I’ve come to appreciate this actress. Women can do things in that space between the film and us that male actors just cannot. Blame it on the feminine nature or cultural imperatives, depending on your views. But there is no denying that the art is quite different for women.
Drew is not a particularly intelligent actress, nor one concerned with noteworthy projects. But she knows movies, she knows herself and she knows how do a few things in service to the projects she chooses.
And she does choose. These days she is a power in the business and can shape a project, even one initiated and controlled by Sandler.
In this case, she works with a simple notion that has depth: movies are never about life, always about other movies. Date movies especially refer to a particular world of love that was invented by movies — and only exists there. They are about memory. Each visit into a film is a new short term memory that we relate somehow to the frame of our larger lives.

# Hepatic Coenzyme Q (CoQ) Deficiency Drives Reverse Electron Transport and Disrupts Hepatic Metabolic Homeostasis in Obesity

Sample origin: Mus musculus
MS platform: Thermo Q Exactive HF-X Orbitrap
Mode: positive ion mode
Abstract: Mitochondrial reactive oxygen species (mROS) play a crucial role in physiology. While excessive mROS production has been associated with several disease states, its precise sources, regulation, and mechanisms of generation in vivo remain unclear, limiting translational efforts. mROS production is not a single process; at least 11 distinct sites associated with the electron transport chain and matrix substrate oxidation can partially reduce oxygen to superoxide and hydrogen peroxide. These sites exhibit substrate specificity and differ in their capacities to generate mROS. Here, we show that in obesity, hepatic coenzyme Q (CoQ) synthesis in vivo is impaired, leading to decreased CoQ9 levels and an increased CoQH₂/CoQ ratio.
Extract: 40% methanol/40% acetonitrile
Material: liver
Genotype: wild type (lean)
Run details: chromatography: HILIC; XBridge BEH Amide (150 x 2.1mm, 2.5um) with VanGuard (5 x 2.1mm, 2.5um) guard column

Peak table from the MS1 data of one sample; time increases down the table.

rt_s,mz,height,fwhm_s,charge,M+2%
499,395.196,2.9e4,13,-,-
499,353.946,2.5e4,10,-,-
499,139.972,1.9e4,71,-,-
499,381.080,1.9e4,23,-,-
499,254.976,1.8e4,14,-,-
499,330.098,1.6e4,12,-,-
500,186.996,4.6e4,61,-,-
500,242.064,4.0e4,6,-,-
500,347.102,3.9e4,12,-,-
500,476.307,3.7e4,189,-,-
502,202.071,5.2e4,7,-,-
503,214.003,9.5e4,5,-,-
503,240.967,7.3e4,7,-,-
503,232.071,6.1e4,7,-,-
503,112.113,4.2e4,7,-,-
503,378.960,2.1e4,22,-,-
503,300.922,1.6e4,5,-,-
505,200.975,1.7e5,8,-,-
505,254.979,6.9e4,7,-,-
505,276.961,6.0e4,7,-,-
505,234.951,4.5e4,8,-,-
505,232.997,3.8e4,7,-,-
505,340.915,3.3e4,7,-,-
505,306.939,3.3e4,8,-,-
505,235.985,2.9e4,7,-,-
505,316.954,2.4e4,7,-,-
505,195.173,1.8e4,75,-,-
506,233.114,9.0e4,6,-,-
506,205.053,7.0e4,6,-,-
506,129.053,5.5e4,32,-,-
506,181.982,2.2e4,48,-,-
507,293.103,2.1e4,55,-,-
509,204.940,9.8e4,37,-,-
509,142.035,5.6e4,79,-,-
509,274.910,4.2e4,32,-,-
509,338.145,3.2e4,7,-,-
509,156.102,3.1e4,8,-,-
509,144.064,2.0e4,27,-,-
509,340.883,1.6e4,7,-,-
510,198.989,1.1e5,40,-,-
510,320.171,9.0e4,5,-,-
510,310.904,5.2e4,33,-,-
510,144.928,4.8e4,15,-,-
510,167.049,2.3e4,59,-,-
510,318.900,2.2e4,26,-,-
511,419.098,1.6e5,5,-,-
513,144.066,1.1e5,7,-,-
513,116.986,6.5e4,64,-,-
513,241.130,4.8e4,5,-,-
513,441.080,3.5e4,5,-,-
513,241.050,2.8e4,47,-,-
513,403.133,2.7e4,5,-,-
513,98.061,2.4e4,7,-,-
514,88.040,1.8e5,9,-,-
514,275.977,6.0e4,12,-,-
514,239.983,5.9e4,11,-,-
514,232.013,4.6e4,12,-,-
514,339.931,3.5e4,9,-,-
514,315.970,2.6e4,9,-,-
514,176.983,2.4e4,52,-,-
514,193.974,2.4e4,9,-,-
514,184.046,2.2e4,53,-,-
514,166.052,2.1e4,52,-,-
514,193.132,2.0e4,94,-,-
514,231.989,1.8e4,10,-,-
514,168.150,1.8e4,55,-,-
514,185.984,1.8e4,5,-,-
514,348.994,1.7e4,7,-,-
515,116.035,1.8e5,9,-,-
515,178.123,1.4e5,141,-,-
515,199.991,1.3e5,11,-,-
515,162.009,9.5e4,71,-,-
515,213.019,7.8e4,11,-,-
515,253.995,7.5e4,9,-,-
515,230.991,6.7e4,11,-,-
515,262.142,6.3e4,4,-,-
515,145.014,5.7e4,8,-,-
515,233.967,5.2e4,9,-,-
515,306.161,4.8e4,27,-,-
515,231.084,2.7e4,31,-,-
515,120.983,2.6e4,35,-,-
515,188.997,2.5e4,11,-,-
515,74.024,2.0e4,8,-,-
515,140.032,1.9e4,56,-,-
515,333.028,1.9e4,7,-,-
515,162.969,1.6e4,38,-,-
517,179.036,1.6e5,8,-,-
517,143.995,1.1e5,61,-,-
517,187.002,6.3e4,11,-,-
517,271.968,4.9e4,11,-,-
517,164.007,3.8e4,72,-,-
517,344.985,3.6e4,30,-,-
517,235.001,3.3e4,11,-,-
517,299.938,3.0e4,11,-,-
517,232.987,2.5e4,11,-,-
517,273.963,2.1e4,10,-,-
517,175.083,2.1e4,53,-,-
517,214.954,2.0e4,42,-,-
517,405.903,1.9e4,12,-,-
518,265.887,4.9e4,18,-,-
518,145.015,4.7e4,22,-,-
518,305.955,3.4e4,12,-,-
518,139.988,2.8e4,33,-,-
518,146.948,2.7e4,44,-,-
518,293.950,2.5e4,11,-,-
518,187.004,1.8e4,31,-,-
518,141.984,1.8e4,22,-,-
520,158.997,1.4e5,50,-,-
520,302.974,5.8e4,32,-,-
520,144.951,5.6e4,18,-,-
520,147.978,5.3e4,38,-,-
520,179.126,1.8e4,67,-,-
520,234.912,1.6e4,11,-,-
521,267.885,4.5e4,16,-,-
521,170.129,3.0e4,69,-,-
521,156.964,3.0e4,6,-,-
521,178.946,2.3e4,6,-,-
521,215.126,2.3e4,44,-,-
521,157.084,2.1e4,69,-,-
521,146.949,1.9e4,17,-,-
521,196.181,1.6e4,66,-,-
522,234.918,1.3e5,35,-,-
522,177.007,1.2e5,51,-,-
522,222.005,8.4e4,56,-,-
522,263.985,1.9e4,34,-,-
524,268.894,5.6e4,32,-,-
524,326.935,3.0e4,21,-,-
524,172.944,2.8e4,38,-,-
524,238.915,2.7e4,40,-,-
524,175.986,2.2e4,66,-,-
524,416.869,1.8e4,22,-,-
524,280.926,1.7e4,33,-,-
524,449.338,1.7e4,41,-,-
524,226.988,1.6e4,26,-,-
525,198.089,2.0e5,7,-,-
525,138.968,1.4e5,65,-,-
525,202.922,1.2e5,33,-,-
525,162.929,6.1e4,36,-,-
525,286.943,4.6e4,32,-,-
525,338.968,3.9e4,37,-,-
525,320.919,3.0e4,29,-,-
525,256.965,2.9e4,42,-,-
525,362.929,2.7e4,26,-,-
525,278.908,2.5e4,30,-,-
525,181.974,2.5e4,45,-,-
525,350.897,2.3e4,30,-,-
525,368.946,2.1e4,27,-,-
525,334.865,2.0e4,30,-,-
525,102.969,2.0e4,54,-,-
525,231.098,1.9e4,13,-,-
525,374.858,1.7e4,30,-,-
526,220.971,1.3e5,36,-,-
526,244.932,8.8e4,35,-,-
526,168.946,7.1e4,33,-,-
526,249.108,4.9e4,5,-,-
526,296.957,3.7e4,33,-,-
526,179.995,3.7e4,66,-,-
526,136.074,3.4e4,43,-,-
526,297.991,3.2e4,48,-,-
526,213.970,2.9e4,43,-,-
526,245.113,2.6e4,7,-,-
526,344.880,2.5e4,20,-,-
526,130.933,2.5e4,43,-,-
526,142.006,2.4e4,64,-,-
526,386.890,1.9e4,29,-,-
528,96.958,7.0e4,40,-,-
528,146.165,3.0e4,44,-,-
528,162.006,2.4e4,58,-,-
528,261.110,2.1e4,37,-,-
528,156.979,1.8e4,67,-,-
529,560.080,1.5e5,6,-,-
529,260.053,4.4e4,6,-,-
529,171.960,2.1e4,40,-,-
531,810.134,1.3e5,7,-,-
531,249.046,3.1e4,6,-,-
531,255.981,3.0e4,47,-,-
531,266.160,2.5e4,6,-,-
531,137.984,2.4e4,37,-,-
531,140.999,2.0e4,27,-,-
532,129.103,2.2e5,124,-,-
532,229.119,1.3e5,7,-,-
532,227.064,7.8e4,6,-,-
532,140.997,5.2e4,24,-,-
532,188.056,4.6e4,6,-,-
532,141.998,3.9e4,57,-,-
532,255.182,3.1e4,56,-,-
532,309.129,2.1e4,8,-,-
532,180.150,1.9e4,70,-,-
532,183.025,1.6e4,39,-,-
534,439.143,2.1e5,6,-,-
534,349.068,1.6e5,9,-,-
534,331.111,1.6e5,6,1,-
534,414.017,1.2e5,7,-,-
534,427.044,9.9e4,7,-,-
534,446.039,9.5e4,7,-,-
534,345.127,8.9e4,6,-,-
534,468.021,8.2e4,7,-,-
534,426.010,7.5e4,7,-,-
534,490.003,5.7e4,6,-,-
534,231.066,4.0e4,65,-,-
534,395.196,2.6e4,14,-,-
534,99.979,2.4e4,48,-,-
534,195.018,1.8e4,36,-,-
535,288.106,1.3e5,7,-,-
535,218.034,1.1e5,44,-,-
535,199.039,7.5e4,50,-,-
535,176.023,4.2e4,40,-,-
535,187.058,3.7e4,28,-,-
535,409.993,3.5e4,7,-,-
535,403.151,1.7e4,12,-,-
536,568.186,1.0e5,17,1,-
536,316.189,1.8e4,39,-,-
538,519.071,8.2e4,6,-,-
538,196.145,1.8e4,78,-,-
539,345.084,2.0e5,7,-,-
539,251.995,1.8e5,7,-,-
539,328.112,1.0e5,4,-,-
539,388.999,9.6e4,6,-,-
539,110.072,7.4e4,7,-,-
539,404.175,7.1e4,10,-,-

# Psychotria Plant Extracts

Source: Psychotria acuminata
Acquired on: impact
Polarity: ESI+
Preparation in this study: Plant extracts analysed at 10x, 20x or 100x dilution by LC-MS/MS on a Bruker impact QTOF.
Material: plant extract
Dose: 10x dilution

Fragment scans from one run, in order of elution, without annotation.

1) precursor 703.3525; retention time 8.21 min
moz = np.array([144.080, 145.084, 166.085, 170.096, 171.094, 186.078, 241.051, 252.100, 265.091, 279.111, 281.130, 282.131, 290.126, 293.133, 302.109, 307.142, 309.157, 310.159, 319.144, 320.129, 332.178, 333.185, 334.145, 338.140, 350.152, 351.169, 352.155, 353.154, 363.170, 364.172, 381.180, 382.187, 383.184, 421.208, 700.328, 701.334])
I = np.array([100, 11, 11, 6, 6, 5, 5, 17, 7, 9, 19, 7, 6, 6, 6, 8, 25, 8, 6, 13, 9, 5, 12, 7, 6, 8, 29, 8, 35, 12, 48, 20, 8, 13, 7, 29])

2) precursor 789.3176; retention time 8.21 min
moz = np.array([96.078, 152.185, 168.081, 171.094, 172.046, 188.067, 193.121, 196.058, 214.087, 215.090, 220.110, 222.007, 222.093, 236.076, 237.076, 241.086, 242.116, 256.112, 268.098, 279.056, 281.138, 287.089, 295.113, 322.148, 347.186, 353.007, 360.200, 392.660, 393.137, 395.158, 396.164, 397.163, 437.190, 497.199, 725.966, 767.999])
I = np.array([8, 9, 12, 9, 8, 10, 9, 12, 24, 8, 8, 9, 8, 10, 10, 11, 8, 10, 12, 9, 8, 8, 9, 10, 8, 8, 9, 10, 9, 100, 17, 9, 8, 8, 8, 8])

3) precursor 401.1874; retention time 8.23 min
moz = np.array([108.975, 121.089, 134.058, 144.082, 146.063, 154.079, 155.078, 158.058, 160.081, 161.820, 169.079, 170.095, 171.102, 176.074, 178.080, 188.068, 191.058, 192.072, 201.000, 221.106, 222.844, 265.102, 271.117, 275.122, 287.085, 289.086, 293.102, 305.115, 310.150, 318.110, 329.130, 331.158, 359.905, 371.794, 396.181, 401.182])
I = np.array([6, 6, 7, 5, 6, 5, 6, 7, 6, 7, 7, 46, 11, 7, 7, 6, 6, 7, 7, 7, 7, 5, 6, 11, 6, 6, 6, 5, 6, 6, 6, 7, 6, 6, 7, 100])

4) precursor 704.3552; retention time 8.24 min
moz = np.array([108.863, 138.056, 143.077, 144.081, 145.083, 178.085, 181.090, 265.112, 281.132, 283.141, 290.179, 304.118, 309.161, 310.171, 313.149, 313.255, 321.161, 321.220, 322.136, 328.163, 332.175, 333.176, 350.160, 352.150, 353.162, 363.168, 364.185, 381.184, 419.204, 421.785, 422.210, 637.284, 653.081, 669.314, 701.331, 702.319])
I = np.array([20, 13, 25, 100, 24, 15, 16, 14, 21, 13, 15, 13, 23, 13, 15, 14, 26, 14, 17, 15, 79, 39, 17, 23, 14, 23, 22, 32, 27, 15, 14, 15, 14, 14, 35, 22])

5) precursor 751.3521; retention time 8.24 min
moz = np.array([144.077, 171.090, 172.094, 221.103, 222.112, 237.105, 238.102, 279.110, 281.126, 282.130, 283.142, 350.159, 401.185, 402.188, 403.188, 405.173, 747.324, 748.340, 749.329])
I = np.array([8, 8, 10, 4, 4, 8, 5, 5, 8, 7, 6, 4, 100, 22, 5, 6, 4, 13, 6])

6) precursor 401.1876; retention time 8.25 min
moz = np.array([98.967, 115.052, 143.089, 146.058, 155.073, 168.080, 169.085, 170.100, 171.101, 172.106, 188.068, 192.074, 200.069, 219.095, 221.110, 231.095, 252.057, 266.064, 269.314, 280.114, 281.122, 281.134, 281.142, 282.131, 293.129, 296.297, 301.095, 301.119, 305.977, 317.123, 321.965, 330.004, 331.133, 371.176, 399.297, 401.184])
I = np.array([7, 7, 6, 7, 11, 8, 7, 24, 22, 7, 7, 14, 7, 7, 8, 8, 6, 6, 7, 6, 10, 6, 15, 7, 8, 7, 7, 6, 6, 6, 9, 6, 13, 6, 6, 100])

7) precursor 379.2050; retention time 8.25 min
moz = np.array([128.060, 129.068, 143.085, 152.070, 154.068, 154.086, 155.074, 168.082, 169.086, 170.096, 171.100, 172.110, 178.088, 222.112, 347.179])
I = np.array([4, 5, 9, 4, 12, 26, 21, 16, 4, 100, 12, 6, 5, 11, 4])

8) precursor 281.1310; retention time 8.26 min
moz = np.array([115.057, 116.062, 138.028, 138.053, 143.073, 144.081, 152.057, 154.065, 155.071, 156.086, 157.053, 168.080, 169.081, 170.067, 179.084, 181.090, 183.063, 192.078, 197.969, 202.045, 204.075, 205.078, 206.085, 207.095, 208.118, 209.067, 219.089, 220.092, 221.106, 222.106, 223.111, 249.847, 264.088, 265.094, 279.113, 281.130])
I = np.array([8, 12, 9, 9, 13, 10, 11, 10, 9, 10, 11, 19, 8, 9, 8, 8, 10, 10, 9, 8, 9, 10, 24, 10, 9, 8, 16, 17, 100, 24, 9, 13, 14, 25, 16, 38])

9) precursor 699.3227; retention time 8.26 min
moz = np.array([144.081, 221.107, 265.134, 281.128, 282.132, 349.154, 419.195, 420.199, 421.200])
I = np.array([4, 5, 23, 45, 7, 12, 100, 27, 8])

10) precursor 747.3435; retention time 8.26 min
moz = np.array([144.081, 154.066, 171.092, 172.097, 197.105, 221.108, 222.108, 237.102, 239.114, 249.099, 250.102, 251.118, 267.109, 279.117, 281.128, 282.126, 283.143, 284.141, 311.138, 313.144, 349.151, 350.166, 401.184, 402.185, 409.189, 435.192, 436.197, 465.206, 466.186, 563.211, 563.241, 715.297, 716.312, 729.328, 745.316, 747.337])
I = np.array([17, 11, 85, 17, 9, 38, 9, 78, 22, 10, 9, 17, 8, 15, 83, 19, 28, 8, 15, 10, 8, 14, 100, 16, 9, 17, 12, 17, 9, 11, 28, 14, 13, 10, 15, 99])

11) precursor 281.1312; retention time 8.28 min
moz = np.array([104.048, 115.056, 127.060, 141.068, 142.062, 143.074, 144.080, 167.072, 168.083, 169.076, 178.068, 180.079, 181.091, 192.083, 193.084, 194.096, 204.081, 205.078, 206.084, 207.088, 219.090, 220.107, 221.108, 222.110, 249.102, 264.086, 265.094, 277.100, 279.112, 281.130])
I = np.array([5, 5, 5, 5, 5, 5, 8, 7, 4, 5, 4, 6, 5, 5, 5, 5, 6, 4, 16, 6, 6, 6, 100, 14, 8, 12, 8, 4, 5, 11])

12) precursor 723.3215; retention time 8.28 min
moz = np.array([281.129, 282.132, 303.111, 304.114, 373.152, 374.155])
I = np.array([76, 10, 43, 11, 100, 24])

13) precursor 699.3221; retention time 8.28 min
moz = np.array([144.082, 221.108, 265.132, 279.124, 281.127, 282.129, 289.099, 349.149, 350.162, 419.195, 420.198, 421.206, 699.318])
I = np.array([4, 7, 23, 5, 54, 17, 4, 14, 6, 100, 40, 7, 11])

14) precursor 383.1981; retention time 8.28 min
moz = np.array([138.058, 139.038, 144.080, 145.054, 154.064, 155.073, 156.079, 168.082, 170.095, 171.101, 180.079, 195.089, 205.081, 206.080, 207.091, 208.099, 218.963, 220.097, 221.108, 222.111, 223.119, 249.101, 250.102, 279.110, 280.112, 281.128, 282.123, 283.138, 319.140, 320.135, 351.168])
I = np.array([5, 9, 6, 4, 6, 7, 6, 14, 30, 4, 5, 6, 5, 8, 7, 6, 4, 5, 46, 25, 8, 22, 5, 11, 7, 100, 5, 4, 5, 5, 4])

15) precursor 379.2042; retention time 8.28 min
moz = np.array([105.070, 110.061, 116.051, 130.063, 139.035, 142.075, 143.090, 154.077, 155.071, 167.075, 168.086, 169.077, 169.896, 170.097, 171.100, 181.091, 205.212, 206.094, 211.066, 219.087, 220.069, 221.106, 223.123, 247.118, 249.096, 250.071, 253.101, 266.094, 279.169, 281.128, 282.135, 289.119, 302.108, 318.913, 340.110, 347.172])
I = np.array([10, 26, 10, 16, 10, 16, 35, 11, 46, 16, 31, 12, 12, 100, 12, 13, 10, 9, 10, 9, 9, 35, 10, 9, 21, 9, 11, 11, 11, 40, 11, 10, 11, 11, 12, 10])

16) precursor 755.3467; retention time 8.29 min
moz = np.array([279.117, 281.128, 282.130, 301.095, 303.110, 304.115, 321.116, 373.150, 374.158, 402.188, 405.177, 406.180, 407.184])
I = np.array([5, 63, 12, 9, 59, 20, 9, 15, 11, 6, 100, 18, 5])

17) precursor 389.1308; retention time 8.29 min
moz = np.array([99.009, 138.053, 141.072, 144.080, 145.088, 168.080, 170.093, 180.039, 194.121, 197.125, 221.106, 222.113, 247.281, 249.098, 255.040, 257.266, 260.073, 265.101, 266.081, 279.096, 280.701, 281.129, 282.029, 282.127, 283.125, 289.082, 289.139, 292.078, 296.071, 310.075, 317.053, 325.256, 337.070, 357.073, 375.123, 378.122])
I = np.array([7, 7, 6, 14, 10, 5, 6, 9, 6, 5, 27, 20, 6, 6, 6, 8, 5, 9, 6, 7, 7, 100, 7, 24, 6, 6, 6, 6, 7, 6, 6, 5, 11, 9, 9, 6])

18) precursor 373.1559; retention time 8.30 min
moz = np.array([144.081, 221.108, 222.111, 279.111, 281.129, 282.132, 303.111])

In other words, this is a movie about movies pretending to be a love story comedy. It starts with an incongruous James Bond parody, but not a parody to us, rather to another character in the movie. And not just one girl, but many, each representing a genre. Check it out.
Then we have the performing animals. The constructions in the restaurant, the scenarios on the highway, the videos, the obsession of the brother with image, the art that is recreated every day.
All courtesy, it seems, of Flower Productions, her company.
The test audiences must not have liked all the stuff about the genius kids that was cut. Too bad. Also too bad about the product placement. A little too crass.
Posted in 2004
Ted’s Evaluation — 2 of 3: Has some interesting elements.